Supreme Court of Canada could open door to class action against Uber


Canada’s highest court will rule this morning in a case involving the Uber carpool service that could have far-reaching implications for the concert economy and labor rights in Canada.The Supreme Court of Canada decision will determine whether a $ 400 million class action proposed by Uber Ontario drivers can go ahead.

Uber challenges Ontario Court of Appeal decision that the company’s contract clause, which relies on costly arbitration in the Netherlands to settle disputes, was “inadmissible” and “not applicable”.

The lower court’s decision came after David Heller, an UberEATS driver, attempted to launch a class action in 2017 to force the company to recognize its drivers as employees rather than independent contractors.

UberEATS driver David Heller has taken legal action against the transportation company after being asked to accept pay changes on his phone in order to continue working for the company. (CBC)

Heller, who no longer works for Uber, filed a lawsuit after receiving a message on his cell phone asking him to accept changes to the way he is compensated.

His lawyer, Lior Samfiru, said that Heller agreed because he was delivering in Toronto at the time – and would not have been paid if he had refused.

“If the court agrees with Uber, then each company can ask its employees to sign a document that says the same thing,” said Samfiru.

“It would mean that companies can do whatever they want with impunity. “

Are people in the concert economy employees?

Uber has obtained the suspension of the proposed class action before the Ontario Superior Court because of a contract clause which requires that all disputes between the drivers and the company go through a mediation process in the Netherlands a personal cost of US $ 14,500 for drivers.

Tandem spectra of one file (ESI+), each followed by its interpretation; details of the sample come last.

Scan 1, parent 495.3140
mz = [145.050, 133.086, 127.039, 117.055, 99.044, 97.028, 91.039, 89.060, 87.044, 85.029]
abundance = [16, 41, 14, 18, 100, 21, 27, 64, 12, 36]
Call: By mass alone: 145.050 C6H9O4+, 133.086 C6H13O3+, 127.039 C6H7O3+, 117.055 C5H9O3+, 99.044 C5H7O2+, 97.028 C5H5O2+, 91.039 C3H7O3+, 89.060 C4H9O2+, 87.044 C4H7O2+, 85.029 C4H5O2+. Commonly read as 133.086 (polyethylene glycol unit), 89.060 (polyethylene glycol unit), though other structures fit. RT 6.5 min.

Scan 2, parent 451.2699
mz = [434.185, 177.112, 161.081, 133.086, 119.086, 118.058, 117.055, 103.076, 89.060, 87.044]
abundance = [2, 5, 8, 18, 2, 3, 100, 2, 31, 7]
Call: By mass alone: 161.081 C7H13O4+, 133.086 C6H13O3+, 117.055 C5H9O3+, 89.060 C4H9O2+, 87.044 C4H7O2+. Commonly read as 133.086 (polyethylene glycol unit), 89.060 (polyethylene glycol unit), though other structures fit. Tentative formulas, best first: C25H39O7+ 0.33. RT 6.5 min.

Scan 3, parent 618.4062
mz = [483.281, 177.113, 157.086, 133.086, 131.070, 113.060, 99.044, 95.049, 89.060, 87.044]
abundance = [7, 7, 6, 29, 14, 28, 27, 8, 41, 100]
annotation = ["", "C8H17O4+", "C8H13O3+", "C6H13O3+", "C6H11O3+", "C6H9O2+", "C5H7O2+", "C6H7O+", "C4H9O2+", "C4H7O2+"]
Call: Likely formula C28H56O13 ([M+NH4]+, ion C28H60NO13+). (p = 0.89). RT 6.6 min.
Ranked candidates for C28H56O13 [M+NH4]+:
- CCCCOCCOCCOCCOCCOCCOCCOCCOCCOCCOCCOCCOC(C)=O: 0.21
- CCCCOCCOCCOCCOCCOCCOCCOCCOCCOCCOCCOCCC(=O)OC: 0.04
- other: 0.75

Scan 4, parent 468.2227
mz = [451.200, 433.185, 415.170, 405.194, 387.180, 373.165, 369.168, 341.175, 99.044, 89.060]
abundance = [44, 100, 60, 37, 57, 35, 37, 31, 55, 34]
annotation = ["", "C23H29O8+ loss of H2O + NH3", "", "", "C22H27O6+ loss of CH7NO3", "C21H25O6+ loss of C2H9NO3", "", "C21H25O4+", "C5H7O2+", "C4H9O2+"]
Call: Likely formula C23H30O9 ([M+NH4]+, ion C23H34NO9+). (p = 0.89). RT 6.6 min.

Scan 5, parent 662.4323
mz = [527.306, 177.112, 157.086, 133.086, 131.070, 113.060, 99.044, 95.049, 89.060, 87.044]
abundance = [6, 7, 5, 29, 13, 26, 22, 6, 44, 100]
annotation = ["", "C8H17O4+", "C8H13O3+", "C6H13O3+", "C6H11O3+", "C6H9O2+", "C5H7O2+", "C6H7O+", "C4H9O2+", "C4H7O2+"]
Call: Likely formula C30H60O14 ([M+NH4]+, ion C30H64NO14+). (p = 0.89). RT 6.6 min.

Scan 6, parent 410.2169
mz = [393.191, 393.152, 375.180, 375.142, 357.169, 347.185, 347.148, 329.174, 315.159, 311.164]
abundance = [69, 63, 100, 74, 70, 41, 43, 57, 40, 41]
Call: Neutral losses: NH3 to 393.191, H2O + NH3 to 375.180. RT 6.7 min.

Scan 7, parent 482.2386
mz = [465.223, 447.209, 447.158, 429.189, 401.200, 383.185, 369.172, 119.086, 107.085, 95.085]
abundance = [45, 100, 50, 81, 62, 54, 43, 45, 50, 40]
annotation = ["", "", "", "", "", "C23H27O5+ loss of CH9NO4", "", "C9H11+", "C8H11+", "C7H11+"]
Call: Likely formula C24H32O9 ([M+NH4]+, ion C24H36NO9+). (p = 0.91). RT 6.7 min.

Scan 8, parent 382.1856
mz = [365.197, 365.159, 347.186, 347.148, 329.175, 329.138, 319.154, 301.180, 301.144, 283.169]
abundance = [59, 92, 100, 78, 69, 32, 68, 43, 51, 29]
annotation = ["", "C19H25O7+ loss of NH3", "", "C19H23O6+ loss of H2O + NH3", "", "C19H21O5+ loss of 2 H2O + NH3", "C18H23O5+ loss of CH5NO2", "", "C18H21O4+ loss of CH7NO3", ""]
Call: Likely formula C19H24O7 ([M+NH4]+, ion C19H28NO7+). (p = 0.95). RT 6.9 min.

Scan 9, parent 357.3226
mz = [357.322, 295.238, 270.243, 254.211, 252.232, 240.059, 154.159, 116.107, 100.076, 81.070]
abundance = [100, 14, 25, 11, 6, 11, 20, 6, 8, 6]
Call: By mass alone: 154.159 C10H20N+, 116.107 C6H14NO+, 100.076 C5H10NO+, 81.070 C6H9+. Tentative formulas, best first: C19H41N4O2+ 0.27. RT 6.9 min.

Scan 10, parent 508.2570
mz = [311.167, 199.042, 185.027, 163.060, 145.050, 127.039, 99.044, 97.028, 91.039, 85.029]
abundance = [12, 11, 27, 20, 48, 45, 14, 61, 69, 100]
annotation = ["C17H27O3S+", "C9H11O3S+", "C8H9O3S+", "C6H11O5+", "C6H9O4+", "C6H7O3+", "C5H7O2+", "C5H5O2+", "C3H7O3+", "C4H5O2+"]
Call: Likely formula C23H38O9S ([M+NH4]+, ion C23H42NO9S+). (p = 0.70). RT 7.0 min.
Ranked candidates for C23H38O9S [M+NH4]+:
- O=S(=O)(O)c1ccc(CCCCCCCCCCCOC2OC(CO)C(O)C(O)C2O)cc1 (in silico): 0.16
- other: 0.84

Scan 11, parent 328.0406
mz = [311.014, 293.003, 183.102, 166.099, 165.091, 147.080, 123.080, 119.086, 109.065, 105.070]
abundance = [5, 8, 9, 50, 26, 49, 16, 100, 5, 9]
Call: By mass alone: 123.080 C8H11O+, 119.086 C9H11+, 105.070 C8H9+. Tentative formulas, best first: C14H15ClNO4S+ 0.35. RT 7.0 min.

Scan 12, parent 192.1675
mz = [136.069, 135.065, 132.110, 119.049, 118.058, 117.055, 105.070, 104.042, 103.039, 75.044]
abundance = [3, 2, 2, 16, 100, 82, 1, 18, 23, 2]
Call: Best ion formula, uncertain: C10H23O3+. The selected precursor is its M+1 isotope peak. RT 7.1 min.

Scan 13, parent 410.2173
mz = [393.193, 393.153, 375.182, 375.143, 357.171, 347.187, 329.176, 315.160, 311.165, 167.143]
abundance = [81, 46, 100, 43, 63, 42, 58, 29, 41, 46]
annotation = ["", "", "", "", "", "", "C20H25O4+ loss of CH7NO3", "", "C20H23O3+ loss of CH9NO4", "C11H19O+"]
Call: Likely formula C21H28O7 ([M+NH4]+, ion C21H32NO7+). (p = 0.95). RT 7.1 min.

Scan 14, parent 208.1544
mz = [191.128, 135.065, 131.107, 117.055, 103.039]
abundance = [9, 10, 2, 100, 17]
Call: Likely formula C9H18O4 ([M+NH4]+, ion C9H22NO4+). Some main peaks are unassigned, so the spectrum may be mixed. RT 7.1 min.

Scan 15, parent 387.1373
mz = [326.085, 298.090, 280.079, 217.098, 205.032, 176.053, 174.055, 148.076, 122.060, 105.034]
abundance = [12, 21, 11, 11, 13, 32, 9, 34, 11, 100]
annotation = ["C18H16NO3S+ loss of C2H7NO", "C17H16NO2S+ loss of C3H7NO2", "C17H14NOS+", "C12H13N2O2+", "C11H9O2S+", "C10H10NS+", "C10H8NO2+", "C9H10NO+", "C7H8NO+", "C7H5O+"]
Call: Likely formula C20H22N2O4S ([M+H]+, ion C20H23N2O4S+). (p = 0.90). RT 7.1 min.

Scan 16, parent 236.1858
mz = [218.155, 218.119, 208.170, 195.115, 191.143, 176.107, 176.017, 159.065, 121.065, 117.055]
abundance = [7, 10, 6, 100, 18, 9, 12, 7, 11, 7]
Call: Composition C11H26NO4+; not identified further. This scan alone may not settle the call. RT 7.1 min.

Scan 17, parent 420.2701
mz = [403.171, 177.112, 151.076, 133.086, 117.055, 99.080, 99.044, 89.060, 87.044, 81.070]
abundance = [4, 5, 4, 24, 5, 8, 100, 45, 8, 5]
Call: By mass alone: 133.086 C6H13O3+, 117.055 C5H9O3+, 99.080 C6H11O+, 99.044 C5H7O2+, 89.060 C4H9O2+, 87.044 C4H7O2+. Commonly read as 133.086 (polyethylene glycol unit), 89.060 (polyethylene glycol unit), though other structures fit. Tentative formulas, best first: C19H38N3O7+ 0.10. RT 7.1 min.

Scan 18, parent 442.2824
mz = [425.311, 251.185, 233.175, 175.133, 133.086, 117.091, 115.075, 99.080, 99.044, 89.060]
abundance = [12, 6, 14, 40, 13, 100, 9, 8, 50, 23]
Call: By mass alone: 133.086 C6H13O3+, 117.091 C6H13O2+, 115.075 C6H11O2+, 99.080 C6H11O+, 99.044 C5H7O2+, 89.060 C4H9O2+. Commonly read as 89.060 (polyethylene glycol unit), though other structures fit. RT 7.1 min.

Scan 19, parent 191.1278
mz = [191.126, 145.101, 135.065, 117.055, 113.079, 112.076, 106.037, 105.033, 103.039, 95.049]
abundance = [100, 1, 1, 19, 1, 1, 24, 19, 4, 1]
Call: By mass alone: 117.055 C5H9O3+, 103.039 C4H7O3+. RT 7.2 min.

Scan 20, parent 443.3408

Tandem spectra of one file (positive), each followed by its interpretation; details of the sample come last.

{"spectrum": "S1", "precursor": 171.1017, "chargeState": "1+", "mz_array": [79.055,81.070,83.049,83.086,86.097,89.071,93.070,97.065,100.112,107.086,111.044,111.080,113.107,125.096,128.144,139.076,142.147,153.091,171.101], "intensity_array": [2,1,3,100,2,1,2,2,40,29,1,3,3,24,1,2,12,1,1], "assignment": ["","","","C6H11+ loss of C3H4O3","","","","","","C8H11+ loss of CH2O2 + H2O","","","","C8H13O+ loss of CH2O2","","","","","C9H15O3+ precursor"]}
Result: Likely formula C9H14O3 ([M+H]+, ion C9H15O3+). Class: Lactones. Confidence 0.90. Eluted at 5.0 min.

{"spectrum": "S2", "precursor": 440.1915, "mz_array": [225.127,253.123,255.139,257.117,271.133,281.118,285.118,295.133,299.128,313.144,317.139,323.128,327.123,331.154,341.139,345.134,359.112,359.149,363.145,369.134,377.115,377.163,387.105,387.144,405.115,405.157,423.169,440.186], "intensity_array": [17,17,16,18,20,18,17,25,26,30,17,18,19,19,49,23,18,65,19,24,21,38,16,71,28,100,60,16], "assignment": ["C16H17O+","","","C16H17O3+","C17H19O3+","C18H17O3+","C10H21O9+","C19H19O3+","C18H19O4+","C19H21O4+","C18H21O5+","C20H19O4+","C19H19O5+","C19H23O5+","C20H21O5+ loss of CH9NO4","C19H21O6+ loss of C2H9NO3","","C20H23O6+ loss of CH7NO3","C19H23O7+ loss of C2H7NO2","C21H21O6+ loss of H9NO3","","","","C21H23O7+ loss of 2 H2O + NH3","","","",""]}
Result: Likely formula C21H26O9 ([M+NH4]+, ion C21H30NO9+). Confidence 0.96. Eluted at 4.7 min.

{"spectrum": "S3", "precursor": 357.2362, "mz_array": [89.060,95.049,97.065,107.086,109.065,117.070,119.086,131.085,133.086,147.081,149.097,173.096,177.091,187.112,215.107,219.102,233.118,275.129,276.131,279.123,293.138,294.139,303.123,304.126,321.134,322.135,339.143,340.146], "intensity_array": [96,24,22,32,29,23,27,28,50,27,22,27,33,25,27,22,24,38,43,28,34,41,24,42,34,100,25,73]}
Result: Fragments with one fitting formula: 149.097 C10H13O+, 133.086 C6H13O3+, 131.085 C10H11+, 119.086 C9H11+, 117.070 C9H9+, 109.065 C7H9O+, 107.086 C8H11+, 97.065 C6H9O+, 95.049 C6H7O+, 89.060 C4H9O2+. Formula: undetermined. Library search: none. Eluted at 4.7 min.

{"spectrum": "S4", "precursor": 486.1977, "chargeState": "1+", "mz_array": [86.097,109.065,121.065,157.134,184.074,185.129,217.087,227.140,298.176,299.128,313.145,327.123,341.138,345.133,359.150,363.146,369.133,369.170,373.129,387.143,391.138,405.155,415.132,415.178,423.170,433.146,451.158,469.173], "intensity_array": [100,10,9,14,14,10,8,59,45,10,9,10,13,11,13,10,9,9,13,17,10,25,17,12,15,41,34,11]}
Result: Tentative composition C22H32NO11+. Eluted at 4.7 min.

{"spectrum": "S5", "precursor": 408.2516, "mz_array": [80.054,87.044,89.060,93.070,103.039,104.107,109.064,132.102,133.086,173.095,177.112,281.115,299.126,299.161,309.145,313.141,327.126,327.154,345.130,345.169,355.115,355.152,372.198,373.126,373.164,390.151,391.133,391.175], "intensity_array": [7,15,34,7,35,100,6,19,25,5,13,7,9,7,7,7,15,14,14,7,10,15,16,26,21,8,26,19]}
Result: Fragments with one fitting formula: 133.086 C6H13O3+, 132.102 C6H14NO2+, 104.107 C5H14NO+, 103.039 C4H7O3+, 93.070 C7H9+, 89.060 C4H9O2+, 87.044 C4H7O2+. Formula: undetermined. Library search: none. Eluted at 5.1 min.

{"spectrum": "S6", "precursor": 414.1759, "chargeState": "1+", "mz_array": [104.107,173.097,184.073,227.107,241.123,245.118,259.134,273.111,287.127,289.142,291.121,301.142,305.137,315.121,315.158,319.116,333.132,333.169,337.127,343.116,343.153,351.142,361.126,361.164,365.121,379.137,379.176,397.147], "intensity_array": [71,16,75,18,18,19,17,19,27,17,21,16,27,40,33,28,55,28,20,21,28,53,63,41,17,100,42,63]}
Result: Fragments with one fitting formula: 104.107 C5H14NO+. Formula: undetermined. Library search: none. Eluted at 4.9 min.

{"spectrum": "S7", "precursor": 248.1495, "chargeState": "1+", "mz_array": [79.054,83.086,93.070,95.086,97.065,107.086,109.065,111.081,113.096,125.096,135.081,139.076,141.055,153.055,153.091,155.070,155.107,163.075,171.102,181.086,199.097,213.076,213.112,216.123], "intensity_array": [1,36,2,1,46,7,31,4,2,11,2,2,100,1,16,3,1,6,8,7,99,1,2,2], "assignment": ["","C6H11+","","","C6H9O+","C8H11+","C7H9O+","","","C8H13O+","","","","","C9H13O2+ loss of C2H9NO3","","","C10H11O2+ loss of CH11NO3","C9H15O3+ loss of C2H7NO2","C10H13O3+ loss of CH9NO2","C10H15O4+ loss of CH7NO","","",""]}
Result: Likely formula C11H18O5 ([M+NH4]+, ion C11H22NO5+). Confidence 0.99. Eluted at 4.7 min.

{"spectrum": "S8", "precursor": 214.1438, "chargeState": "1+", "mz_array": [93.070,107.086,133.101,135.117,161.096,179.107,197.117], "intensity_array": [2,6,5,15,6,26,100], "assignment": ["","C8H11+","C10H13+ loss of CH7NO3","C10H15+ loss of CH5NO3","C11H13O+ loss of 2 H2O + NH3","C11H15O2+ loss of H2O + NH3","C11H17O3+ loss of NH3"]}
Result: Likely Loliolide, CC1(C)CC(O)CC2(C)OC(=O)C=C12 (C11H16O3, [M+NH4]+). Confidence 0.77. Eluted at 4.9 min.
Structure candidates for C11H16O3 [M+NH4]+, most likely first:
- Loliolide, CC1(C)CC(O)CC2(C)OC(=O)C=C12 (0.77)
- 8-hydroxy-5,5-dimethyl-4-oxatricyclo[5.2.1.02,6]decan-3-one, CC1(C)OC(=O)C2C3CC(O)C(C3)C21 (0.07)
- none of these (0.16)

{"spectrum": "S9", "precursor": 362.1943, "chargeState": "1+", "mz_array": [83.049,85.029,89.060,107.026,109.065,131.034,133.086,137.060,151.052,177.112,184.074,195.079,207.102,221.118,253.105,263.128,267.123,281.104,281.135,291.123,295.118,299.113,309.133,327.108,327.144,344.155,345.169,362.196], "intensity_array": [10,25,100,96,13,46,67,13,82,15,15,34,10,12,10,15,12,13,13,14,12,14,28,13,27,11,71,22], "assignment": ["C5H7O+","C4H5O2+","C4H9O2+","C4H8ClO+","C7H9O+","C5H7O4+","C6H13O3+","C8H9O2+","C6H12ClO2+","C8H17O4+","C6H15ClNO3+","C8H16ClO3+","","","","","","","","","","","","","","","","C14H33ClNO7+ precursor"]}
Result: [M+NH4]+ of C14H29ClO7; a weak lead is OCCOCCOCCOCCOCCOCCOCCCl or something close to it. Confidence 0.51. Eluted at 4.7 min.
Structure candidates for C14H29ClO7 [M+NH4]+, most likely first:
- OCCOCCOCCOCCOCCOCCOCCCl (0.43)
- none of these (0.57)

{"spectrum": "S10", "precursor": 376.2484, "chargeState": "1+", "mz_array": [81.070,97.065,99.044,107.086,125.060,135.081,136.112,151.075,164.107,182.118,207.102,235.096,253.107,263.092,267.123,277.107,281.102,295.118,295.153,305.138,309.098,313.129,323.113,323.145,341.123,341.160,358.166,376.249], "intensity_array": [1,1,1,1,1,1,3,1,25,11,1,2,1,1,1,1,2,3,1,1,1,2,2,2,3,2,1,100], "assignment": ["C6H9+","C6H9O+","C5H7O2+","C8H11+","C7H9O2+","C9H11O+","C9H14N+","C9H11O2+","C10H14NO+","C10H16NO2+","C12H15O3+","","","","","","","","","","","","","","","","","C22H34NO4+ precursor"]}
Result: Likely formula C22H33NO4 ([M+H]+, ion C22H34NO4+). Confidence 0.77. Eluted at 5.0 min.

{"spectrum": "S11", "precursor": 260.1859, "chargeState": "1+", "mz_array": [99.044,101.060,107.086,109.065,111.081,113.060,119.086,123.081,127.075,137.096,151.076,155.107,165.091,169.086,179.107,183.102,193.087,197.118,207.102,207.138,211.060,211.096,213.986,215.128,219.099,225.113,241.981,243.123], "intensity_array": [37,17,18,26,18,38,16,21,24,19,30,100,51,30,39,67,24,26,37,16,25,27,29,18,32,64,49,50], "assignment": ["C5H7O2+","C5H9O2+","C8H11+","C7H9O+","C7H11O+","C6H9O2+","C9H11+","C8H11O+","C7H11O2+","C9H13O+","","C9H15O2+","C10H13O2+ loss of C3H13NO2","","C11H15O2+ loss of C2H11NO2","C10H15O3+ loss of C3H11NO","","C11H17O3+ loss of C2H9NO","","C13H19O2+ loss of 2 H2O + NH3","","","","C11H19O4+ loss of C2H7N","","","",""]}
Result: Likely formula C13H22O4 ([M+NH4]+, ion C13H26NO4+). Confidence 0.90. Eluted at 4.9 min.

“Virtually no one will do that,” said Samfiru.

Toronto-based employment lawyer Lior Samfiru said the case involving Uber comes down to corporate responsibility. (Andy Hincenberg / CBC)

Heller, who had been licensed to use the Uber Driver app since February 2016 in Toronto, made between $ 20,800 and $ 31,200 a year before taxes and expenses.

In November 2018, Ontario’s highest court ruled that the Uber clause was unlawfully contracting out an employment standard.

Uber’s contends that arbitration, not the courts, is the right forum to decide the validity of an arbitration agreement.

The proposed class action, which has not yet been certified, aims to provide a minimum wage, vacation pay and other protections under the Ontario Employment Standards Act to everyone who works for Uber or who has worked for the company in Ontario since 2012.

If the highest court rules in his favor, Samfiru said it would open up a discussion of whether people in the concert economy are employees.

“We cannot have a system where companies can do what they want, when they want, without any repercussions,” said Samfiru.

“The only way to compensate for this inequality is to give individuals access to the courts, such as the Labor Relations Board, or to our courts across the country. “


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